If the issue is economics, then one obstacle frequently cited by analysts is the perception that India’s trade deficit with China is too high. 

    However, Anil Gupta, professor at the Smith School of Business at the University of Maryland, believes this isn’t the case.

    “It’s not high because ultimately you cannot expect trade to be balanced with every country,” said Gupta.

    India’s trade deficit with China was $31 billion in 2013, which constituted only 20 percent of India’s total trade deficit.

    “If India is concerned about its trade deficit, which it must be, the problem isn’t China,” Gupta said.

    While the Indian government would like to see an increase in Chinese investments, some analysts argue that that China should look toward the Association of Southeast Asian Nations (ASEAN), for trade and investment opportunities as opposed to the Indian market.

    Forging trust

    But Girija Pande, of Apex Avalon Consulting, a consulting firm that looks at business in Asia Pacific markets, believes that India’s market is more attractive because of its size compared to ASEAN markets.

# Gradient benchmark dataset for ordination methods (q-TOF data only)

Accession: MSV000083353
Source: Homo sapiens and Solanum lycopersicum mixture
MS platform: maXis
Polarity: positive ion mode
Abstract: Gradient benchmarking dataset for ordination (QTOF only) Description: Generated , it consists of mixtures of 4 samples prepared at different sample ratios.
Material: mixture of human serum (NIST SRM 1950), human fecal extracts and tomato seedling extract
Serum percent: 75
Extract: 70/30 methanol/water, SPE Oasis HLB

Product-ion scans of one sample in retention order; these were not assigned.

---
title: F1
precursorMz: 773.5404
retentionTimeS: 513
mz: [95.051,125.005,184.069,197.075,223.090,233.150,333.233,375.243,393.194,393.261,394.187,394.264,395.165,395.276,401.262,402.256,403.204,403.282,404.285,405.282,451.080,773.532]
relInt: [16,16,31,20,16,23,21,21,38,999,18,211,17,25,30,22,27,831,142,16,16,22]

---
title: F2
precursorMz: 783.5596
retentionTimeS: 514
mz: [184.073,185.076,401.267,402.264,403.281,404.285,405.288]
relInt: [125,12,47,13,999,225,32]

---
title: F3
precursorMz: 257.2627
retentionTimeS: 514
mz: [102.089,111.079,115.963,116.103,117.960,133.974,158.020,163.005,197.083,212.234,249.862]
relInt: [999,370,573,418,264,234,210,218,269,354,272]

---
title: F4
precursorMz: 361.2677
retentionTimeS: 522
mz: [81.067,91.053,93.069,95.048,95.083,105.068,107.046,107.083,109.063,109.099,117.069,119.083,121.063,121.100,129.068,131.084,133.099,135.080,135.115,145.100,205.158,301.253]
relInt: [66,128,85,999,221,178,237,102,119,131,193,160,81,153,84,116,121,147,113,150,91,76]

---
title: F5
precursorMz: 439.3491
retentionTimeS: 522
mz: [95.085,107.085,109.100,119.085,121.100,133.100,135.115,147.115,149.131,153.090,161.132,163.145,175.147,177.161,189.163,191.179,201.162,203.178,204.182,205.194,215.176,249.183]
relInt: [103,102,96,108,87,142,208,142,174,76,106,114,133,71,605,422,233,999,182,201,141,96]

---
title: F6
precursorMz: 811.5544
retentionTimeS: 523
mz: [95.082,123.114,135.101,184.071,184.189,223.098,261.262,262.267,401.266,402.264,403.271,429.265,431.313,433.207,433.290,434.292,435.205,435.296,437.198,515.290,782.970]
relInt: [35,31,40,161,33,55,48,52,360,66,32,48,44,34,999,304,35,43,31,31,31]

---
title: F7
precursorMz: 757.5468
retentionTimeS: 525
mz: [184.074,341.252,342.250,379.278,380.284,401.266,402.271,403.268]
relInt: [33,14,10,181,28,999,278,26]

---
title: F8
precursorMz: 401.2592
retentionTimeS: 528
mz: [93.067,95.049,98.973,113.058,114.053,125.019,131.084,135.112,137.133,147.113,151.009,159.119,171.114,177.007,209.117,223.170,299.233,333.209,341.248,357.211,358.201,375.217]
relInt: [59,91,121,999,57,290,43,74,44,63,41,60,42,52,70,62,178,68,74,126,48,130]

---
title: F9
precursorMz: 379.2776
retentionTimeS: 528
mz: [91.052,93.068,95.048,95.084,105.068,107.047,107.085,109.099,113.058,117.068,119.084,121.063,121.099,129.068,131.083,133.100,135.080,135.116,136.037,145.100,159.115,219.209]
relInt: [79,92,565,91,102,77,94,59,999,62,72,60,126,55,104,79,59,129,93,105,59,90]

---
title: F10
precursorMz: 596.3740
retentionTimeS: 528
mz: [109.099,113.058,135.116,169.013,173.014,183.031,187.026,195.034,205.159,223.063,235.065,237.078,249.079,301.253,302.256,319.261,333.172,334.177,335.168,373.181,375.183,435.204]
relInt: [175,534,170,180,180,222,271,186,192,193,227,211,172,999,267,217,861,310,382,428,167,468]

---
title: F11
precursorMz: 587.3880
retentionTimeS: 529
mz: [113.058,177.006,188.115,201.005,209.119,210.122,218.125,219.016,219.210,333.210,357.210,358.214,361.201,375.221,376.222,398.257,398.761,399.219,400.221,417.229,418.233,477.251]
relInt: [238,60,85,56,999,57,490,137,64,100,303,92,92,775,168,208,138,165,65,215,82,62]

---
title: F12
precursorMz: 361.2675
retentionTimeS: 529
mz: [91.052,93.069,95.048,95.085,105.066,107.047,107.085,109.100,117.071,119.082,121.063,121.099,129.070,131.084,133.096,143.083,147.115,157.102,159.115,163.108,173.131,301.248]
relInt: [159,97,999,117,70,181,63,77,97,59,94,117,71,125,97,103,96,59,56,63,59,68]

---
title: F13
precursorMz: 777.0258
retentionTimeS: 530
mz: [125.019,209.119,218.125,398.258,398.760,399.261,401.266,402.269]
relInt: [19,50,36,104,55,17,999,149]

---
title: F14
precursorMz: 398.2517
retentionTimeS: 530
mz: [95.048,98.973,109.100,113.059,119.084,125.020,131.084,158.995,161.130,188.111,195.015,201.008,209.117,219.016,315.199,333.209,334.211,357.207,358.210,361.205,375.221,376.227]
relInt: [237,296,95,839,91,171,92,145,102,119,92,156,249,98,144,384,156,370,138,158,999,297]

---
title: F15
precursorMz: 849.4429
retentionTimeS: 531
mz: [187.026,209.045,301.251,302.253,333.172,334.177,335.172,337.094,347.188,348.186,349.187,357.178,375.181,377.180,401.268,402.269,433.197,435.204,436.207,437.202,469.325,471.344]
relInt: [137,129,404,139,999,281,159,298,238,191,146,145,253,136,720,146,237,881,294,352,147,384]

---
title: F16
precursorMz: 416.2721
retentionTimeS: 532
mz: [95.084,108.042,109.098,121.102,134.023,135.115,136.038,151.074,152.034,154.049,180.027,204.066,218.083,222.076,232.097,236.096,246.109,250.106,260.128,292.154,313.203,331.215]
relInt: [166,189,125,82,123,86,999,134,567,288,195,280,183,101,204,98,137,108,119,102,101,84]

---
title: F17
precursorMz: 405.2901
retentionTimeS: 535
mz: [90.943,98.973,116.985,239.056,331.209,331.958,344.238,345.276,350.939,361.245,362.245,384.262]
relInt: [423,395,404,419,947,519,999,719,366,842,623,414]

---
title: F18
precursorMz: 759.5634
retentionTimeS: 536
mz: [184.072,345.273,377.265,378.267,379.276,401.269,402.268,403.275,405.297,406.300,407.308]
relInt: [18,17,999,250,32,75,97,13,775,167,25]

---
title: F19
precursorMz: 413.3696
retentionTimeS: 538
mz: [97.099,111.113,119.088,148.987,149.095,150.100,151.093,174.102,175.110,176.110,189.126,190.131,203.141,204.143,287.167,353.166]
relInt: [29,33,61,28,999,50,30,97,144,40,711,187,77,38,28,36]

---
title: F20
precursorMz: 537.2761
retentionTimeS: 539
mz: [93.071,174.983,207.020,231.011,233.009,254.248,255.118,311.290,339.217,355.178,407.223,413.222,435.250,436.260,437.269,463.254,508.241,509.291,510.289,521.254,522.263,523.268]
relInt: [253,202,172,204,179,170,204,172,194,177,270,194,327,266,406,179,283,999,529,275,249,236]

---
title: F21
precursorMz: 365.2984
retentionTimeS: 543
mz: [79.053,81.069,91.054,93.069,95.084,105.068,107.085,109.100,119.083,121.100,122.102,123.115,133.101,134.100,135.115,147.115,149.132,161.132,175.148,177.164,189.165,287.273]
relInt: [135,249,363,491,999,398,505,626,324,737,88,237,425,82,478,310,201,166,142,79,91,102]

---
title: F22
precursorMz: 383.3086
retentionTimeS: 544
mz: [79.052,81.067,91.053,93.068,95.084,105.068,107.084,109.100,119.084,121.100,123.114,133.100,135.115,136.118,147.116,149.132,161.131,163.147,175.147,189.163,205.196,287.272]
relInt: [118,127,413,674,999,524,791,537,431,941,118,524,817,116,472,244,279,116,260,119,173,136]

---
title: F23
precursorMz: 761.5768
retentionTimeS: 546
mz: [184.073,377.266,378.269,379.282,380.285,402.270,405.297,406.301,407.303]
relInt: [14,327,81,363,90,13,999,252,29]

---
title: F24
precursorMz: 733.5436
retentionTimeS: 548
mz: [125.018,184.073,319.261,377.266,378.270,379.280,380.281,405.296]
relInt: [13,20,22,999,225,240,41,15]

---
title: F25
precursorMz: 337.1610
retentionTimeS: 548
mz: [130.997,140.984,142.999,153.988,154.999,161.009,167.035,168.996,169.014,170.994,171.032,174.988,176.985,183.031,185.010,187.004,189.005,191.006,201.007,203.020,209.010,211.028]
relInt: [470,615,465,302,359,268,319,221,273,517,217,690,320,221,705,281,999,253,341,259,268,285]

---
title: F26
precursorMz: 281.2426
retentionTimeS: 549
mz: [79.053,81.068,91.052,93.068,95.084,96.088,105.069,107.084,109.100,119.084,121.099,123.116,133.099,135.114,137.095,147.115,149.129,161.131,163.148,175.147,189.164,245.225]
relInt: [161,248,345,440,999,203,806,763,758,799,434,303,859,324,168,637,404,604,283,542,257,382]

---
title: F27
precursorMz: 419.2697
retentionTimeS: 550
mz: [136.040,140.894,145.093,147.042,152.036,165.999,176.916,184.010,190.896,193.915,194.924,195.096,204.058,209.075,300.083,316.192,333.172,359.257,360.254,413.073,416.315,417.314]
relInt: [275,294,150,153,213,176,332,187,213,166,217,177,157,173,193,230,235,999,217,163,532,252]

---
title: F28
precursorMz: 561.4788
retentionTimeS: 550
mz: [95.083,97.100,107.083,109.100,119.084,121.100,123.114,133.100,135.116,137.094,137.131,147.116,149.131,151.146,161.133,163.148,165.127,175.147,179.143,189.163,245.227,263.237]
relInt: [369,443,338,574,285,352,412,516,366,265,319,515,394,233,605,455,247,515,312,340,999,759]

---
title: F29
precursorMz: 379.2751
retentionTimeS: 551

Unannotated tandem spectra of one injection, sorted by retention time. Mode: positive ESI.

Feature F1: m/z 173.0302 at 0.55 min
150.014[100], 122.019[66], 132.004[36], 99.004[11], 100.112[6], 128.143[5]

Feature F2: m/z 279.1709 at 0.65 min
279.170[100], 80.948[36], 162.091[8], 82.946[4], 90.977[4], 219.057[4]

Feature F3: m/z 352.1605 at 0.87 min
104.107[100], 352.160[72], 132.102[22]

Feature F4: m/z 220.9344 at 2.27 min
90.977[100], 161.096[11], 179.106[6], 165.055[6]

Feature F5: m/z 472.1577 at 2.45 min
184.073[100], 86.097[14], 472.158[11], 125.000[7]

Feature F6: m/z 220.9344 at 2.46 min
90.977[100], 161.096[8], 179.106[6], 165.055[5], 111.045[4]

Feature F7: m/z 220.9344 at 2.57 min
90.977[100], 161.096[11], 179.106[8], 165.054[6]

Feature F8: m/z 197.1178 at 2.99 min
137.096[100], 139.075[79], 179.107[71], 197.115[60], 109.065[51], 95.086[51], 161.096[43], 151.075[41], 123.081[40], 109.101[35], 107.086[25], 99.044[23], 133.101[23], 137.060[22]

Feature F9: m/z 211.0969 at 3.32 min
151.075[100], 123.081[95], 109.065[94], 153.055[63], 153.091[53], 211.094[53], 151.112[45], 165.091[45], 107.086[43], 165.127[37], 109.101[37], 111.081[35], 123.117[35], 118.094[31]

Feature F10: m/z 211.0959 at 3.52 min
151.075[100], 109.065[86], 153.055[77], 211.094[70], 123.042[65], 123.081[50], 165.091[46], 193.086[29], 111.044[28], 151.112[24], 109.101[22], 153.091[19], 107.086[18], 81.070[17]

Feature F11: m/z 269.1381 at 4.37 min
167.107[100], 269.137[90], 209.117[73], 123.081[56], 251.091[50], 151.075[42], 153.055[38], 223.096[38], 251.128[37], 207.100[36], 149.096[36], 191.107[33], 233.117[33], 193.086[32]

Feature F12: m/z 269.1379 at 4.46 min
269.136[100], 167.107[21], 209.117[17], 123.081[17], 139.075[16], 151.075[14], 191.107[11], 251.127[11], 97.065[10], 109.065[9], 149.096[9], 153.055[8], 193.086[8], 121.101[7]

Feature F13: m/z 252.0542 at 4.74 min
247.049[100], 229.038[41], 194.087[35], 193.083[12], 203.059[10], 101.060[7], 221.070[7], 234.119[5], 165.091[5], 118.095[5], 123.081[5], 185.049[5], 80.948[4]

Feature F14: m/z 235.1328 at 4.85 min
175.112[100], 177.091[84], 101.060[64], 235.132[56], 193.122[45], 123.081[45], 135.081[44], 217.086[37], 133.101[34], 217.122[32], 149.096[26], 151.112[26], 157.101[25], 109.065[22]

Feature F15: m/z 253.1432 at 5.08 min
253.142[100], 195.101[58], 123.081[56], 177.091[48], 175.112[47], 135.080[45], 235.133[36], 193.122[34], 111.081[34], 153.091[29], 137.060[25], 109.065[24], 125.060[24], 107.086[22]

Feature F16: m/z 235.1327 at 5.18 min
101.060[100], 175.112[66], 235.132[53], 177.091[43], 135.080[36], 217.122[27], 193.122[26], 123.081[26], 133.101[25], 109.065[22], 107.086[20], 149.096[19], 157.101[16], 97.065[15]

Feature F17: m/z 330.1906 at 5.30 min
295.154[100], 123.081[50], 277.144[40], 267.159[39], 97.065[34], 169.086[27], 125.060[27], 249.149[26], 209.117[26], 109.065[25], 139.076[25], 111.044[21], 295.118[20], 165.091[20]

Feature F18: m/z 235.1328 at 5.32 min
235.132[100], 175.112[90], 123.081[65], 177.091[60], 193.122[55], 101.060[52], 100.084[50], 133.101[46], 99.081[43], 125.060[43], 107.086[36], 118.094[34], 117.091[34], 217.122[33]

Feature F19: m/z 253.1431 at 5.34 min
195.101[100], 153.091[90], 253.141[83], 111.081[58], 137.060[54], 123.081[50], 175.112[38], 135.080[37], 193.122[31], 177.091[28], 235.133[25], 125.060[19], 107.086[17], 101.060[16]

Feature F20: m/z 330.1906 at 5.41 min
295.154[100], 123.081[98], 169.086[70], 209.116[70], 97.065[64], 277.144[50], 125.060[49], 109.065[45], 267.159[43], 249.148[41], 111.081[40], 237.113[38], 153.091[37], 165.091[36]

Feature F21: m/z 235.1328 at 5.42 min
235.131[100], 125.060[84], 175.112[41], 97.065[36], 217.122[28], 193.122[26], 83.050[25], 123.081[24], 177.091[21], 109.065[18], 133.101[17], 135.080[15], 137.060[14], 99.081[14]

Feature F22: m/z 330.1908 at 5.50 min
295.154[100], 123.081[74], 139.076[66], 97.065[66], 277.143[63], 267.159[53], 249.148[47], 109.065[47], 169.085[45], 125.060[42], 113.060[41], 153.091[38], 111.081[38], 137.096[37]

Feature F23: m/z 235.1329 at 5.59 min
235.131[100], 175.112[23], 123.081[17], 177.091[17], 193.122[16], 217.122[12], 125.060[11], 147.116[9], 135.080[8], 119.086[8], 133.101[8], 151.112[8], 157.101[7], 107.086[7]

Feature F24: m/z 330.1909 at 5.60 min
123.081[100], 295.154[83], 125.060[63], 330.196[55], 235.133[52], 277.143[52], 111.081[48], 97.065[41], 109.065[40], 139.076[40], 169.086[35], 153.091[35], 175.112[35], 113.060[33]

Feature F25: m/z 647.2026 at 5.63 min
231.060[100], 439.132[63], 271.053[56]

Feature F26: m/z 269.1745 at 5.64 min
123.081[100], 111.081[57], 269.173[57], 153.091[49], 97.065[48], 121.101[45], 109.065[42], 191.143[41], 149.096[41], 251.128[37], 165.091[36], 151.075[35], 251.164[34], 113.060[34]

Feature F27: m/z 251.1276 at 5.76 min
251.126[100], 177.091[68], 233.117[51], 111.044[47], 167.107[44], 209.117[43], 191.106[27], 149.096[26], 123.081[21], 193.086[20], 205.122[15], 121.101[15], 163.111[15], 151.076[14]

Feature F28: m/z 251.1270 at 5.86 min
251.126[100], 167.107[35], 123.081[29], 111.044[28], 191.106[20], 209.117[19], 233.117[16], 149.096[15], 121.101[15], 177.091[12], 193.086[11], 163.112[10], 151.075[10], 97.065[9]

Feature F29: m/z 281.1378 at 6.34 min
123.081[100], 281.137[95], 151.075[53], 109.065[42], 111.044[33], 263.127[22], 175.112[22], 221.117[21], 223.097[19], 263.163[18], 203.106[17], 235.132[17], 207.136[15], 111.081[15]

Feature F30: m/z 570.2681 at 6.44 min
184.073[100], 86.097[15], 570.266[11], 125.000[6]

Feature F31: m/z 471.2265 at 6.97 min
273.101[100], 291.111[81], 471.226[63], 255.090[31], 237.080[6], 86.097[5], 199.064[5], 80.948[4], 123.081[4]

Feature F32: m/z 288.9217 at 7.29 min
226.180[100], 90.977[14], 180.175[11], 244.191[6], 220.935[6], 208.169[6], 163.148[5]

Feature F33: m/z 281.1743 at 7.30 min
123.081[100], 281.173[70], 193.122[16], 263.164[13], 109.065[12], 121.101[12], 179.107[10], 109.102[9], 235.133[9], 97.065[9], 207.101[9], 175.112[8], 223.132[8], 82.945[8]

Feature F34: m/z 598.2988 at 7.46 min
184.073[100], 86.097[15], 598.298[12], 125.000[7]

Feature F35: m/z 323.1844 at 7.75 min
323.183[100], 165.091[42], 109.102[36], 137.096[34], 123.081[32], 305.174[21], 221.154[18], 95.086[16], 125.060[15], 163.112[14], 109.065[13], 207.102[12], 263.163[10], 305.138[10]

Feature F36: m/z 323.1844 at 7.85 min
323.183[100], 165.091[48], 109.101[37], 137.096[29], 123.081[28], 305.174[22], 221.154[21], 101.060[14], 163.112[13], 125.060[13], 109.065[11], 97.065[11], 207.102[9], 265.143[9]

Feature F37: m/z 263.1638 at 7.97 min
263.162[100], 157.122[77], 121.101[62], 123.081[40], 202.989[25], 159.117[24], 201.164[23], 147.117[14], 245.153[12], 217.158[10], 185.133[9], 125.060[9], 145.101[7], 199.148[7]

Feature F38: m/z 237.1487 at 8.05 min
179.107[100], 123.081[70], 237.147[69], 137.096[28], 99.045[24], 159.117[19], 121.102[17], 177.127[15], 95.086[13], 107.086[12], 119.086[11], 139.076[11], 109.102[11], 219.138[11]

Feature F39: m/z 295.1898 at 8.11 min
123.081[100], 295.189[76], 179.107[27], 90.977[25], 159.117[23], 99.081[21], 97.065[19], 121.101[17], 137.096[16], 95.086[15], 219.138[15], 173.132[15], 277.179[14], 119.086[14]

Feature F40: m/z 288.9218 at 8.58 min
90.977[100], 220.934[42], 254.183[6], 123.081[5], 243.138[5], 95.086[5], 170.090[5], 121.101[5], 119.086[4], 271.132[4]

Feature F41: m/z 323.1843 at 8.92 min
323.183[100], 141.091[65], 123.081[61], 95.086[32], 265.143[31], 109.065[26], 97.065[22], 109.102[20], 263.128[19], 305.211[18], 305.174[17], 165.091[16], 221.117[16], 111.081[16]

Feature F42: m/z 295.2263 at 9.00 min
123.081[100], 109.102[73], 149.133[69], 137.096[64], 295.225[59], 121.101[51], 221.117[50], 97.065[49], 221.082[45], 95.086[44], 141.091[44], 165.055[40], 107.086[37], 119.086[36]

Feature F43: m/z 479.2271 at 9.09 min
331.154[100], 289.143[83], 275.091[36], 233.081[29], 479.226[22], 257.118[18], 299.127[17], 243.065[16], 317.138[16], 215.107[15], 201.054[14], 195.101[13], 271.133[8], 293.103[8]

“They [China] thought they would go into Vietnam or Thailand or Indonesia or many of the ASEAN countries. Now all of them are smaller markets and they are also export markets so they don’t have a home market which is large enough,” Pande said.

    Wang, from the China India Institute, believes that the more fundamental issue of trust and knowledge deficit between China and India must be overcome in order for economic relations to grow.

    Kerry Brown, a Professor of Chinese Politics at the University of Sydney, agrees. Writing recently in The Diplomat, Brown said the solution to better relations requires more than just increasing trade.

    They often act like they don’t really understand the relevance they have for each other beyond narrow border issues, nor do they speak a common geopolitical language,” said Brown. “For two countries that pride themselves on being ancient civilizations … these days China and India look like fumbling, nervous youngsters meeting on a first date.”

    The interesting question, according to Brown, is how the world is going to respond to their warming relationship – and whether it’s going to last.

    You May Like

    Wife of IS Leader Charged in Death of US Hostage

    Suspect allegedly admitted to being responsible for American aid worker Kayla Mueller, who officials say was sexually abused and ‘owned’ by one IS member

    Year of the Monkey Could Prove Economic Balancing Act for China

    China is up against a tricky situation on the financial front, facing the need to fight capital flight while also stopping a further slide of foreign currency reserves

    Runners Attempt 26-mile South Pole Marathon in Sub-Zero Temperatures

    How alluring is running 26.2 miles at 10,000 feet when it’s minus 31 Celsius out?

    This forum has been closed.
    Comment Sorting
    Comments
         
    by: Wangchuk from: NY
    July 25, 2014 10:50 AM